A report by Peru Support Group.
Abstract: High gold prices, persistent poverty and a shortage of employment opportunities in Peru have all contributed to an increase in artisanal and small-scale gold mining activity in recent years. The expansion of the sector has brought new political and analytical attention to a phenomenon which has been largely overlooked in the past. Notable among some of these recent analyses of artisanal and small-scale mining is a tendency to view such operations as homogeneous. The term 'artisanal' is often used interchangeably with 'illegal' and 'informal' to refer to all mining activities not carried out by internationally-recognised commercial entities. For the most part, they are denounced either for their detrimental environmental effects, their perceived links to criminal syndicates or for encouraging social ills such as gambling, alcoholism and prostitution.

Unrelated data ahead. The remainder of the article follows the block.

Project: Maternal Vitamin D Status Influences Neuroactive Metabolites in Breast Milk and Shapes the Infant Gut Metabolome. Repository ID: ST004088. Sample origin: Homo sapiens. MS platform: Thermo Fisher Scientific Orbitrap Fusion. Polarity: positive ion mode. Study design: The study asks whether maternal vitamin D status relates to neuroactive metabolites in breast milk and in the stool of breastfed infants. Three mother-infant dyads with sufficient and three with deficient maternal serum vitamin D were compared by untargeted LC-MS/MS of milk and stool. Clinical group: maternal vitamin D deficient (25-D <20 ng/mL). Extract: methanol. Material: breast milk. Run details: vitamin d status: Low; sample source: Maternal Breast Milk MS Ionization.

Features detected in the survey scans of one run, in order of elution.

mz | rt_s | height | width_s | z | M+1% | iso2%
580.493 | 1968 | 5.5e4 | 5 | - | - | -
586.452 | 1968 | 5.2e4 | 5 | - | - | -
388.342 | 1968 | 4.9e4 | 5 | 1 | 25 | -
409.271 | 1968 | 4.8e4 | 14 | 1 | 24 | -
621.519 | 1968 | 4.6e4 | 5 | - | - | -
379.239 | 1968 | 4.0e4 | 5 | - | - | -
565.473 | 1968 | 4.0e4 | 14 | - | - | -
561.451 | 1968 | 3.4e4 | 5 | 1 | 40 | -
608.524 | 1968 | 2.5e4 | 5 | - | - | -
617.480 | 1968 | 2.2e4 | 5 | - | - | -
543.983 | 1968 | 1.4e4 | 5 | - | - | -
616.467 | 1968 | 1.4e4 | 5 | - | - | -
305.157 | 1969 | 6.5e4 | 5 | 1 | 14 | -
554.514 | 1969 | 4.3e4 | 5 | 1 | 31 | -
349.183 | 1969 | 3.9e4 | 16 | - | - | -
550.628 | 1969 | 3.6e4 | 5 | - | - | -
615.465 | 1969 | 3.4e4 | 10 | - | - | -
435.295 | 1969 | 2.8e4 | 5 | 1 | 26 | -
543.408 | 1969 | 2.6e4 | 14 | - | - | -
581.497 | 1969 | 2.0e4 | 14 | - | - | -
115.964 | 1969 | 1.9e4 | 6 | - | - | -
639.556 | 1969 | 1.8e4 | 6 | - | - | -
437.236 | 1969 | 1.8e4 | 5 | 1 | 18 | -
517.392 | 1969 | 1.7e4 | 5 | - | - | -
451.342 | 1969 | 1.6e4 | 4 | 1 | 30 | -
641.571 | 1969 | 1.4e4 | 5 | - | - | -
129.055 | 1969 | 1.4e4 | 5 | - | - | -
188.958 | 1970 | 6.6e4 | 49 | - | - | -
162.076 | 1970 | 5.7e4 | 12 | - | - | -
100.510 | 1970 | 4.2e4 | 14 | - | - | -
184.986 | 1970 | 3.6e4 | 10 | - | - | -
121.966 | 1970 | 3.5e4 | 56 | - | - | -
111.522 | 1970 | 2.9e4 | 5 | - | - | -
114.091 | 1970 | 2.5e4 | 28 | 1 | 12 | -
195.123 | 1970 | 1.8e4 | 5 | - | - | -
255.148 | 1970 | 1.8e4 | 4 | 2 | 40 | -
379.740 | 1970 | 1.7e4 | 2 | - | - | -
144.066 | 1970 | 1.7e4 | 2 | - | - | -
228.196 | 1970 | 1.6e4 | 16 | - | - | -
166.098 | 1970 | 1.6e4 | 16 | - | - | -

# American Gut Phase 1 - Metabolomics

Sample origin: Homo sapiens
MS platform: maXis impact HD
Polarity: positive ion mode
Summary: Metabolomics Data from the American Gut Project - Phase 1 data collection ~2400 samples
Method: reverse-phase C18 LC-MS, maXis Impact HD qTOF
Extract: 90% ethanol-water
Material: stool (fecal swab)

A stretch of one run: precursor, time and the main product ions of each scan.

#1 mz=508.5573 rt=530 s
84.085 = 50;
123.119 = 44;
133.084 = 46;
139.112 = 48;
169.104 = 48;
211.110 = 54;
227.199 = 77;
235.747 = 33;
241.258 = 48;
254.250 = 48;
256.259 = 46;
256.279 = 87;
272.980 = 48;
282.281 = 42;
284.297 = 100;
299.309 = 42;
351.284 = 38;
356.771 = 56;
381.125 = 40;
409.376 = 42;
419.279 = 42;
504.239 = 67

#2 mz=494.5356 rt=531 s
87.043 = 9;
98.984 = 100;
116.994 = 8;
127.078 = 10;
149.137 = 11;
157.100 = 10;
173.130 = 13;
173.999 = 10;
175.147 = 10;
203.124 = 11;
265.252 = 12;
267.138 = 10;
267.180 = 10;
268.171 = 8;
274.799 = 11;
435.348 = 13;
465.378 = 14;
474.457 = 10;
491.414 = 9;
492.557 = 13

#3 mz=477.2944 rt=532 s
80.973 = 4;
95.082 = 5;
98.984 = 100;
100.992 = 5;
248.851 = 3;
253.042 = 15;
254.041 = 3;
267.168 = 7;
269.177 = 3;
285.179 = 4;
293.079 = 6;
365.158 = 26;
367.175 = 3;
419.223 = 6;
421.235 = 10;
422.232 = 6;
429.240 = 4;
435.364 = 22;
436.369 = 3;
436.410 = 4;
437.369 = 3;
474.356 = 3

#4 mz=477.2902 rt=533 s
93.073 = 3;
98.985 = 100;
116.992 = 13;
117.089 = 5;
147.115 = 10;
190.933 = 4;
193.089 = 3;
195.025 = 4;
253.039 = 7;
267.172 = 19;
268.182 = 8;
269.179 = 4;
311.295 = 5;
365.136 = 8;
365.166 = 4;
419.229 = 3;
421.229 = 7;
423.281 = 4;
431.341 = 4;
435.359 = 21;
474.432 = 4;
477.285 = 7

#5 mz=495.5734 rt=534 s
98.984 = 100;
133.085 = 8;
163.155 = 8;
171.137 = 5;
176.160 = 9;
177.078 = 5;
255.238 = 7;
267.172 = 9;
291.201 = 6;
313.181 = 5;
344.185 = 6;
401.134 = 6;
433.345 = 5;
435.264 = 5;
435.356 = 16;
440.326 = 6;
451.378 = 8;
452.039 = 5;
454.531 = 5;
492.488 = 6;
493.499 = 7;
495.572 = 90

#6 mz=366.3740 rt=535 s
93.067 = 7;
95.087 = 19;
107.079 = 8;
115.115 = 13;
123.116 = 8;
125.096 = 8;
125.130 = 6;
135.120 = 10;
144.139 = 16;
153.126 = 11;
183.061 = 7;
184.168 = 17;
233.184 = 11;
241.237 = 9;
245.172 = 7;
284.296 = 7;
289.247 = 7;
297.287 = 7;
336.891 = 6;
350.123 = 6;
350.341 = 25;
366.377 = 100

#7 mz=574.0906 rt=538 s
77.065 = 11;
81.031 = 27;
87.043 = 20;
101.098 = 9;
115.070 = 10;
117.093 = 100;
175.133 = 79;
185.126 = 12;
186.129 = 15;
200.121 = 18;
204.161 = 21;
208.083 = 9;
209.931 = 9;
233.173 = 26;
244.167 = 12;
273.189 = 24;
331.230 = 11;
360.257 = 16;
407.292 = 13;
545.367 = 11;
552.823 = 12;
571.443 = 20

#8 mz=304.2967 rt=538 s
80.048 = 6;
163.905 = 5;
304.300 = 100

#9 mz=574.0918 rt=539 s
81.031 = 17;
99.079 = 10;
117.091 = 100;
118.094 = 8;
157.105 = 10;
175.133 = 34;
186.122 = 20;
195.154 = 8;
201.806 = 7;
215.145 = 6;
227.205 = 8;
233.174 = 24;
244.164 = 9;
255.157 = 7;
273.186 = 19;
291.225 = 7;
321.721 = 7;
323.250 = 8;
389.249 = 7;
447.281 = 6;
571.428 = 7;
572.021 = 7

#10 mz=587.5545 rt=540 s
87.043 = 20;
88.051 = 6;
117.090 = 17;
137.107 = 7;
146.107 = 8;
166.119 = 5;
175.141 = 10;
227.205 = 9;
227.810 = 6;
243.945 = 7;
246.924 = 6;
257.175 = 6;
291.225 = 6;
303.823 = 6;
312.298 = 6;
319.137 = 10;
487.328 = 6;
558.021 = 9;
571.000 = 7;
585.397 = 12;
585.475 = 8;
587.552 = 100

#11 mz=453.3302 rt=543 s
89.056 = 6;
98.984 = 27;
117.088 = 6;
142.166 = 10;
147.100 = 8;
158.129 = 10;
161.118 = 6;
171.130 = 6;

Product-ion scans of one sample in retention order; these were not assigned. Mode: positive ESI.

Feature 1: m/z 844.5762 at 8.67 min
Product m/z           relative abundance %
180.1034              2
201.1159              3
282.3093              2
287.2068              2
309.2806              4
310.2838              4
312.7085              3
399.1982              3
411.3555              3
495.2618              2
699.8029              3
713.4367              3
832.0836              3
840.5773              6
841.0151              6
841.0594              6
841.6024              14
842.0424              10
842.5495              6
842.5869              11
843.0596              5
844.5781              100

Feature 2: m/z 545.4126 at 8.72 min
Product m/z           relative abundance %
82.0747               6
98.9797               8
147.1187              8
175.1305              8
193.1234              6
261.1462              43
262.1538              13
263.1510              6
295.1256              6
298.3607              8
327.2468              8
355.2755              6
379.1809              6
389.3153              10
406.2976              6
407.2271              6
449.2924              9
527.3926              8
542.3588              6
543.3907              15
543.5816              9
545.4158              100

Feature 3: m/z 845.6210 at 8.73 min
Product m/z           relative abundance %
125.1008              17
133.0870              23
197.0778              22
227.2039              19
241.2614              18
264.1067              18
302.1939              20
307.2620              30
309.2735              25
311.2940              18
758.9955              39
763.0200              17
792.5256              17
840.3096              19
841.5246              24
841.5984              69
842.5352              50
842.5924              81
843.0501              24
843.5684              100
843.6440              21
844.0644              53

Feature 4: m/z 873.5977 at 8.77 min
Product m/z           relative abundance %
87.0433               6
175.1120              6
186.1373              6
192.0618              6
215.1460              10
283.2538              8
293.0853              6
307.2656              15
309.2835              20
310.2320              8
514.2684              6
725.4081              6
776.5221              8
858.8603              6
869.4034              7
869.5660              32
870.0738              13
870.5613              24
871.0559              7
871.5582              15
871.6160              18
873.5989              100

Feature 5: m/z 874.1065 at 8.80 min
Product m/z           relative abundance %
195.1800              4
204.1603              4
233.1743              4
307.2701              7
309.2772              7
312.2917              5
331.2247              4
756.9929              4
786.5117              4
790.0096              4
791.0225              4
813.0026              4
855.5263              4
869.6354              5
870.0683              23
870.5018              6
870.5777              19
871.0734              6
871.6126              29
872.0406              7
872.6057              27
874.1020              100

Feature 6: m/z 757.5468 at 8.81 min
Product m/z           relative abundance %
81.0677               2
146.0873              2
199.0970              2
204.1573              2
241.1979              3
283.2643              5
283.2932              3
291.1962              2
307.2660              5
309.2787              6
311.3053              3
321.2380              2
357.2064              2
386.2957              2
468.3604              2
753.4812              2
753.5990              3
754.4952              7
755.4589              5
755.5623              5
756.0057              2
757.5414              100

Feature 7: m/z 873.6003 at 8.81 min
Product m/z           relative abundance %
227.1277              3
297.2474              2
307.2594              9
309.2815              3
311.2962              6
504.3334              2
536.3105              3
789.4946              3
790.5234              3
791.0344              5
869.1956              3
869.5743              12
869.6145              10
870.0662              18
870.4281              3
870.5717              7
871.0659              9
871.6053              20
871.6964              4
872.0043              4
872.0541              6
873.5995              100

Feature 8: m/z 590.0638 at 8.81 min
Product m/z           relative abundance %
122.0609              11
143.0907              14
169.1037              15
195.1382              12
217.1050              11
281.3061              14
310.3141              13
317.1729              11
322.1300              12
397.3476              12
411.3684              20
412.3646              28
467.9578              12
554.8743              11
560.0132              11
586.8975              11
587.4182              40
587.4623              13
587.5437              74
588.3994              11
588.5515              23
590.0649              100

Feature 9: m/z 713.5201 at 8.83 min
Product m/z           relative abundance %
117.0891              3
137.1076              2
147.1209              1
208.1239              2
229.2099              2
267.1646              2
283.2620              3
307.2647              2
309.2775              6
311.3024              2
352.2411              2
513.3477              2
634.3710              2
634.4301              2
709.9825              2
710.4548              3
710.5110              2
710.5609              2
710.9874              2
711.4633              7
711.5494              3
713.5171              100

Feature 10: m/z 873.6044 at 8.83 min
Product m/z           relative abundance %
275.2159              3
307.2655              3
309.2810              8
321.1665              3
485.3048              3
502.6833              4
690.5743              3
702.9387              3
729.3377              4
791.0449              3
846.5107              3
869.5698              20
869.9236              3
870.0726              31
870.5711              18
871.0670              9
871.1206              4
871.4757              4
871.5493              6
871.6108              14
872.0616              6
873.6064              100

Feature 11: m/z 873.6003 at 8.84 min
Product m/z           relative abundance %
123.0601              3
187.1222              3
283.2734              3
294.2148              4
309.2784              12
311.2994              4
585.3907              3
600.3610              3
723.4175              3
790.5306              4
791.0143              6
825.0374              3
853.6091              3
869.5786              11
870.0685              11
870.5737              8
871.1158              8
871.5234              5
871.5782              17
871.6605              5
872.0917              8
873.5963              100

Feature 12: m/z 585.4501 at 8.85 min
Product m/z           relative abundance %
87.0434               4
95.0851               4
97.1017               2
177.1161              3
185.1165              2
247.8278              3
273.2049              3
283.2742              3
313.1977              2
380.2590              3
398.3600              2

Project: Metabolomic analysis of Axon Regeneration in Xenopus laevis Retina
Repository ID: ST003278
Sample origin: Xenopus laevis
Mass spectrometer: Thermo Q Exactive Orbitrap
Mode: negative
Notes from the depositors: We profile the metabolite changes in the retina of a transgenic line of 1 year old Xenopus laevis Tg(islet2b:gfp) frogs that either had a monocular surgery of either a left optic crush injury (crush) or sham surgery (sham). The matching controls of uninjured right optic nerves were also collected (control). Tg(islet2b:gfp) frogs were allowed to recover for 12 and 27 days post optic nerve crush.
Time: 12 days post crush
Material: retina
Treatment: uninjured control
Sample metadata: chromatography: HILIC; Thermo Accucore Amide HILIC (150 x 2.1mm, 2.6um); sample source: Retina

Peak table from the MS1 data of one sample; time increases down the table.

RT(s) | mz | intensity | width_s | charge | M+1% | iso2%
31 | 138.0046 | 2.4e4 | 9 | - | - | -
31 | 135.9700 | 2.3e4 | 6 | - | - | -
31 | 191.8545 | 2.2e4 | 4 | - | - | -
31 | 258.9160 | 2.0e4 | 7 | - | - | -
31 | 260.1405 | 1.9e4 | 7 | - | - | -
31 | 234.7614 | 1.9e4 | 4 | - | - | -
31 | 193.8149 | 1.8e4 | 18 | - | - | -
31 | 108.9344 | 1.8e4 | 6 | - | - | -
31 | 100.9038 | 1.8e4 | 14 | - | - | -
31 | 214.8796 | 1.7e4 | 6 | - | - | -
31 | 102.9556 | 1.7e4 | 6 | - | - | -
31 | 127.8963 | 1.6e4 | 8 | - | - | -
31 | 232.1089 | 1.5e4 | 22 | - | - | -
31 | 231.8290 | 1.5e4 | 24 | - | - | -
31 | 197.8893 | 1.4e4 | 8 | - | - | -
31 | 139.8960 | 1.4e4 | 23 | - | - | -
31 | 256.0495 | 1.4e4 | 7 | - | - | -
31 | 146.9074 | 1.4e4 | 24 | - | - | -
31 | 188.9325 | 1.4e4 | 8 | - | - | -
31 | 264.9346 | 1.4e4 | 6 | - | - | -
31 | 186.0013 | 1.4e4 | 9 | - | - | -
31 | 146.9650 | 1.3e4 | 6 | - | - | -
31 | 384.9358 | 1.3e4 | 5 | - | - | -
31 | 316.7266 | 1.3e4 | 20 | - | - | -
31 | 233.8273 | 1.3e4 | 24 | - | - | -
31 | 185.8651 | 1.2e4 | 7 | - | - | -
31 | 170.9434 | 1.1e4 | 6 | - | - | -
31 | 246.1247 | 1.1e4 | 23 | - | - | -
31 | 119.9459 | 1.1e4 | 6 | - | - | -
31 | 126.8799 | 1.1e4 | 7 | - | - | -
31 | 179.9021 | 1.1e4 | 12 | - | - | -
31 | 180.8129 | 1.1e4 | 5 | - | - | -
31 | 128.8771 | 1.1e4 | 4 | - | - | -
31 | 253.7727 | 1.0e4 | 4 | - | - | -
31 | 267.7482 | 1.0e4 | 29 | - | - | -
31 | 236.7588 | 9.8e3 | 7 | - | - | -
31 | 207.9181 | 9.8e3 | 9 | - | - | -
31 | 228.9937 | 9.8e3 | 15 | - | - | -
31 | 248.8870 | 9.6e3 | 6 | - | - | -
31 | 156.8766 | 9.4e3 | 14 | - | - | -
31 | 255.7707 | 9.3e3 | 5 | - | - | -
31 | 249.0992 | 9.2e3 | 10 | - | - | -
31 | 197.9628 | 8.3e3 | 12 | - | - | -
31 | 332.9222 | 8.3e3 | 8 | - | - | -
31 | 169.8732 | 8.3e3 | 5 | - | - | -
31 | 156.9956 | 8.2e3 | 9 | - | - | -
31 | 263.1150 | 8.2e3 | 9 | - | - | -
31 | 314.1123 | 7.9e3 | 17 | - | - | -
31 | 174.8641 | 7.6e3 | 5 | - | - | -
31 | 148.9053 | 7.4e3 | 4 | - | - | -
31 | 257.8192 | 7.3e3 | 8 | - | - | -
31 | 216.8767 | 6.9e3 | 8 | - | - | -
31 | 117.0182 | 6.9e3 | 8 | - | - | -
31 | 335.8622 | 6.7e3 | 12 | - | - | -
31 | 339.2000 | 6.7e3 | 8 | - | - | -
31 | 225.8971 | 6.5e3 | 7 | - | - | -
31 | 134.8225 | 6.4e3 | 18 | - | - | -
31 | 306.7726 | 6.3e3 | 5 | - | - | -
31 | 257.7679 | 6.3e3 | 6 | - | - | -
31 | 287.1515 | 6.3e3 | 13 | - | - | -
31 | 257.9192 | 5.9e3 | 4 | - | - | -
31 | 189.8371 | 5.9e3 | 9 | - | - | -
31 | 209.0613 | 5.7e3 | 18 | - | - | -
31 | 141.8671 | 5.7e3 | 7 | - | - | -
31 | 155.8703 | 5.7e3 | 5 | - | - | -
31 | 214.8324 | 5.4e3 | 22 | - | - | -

However, this largely negative portrayal overlooks the great diversity which exists within the sector. Some artisanal gold miners are undoubtedly irresponsible and uninterested in formalising (as indeed are many medium-scale operations), but equally there are others who comply fully with all local legislation. These, more responsible, operations have better working practices than their illegal counterparts and make use of cleaner technologies to process gold, dramatically reducing their environmental impact. Operating somewhere between these two extremes are many miners actively seeking to formalise their operations, but who have not yet proved able to overcome the significant challenges involved. This report argues that recognition of this diversity will be a key first step in allowing the government to develop adequate policies to effectively interact with the sector. The current policy of criminalisation, on the contrary, risks undermining an industry which represents one of the few viable sources of income for the country's impoverished groups.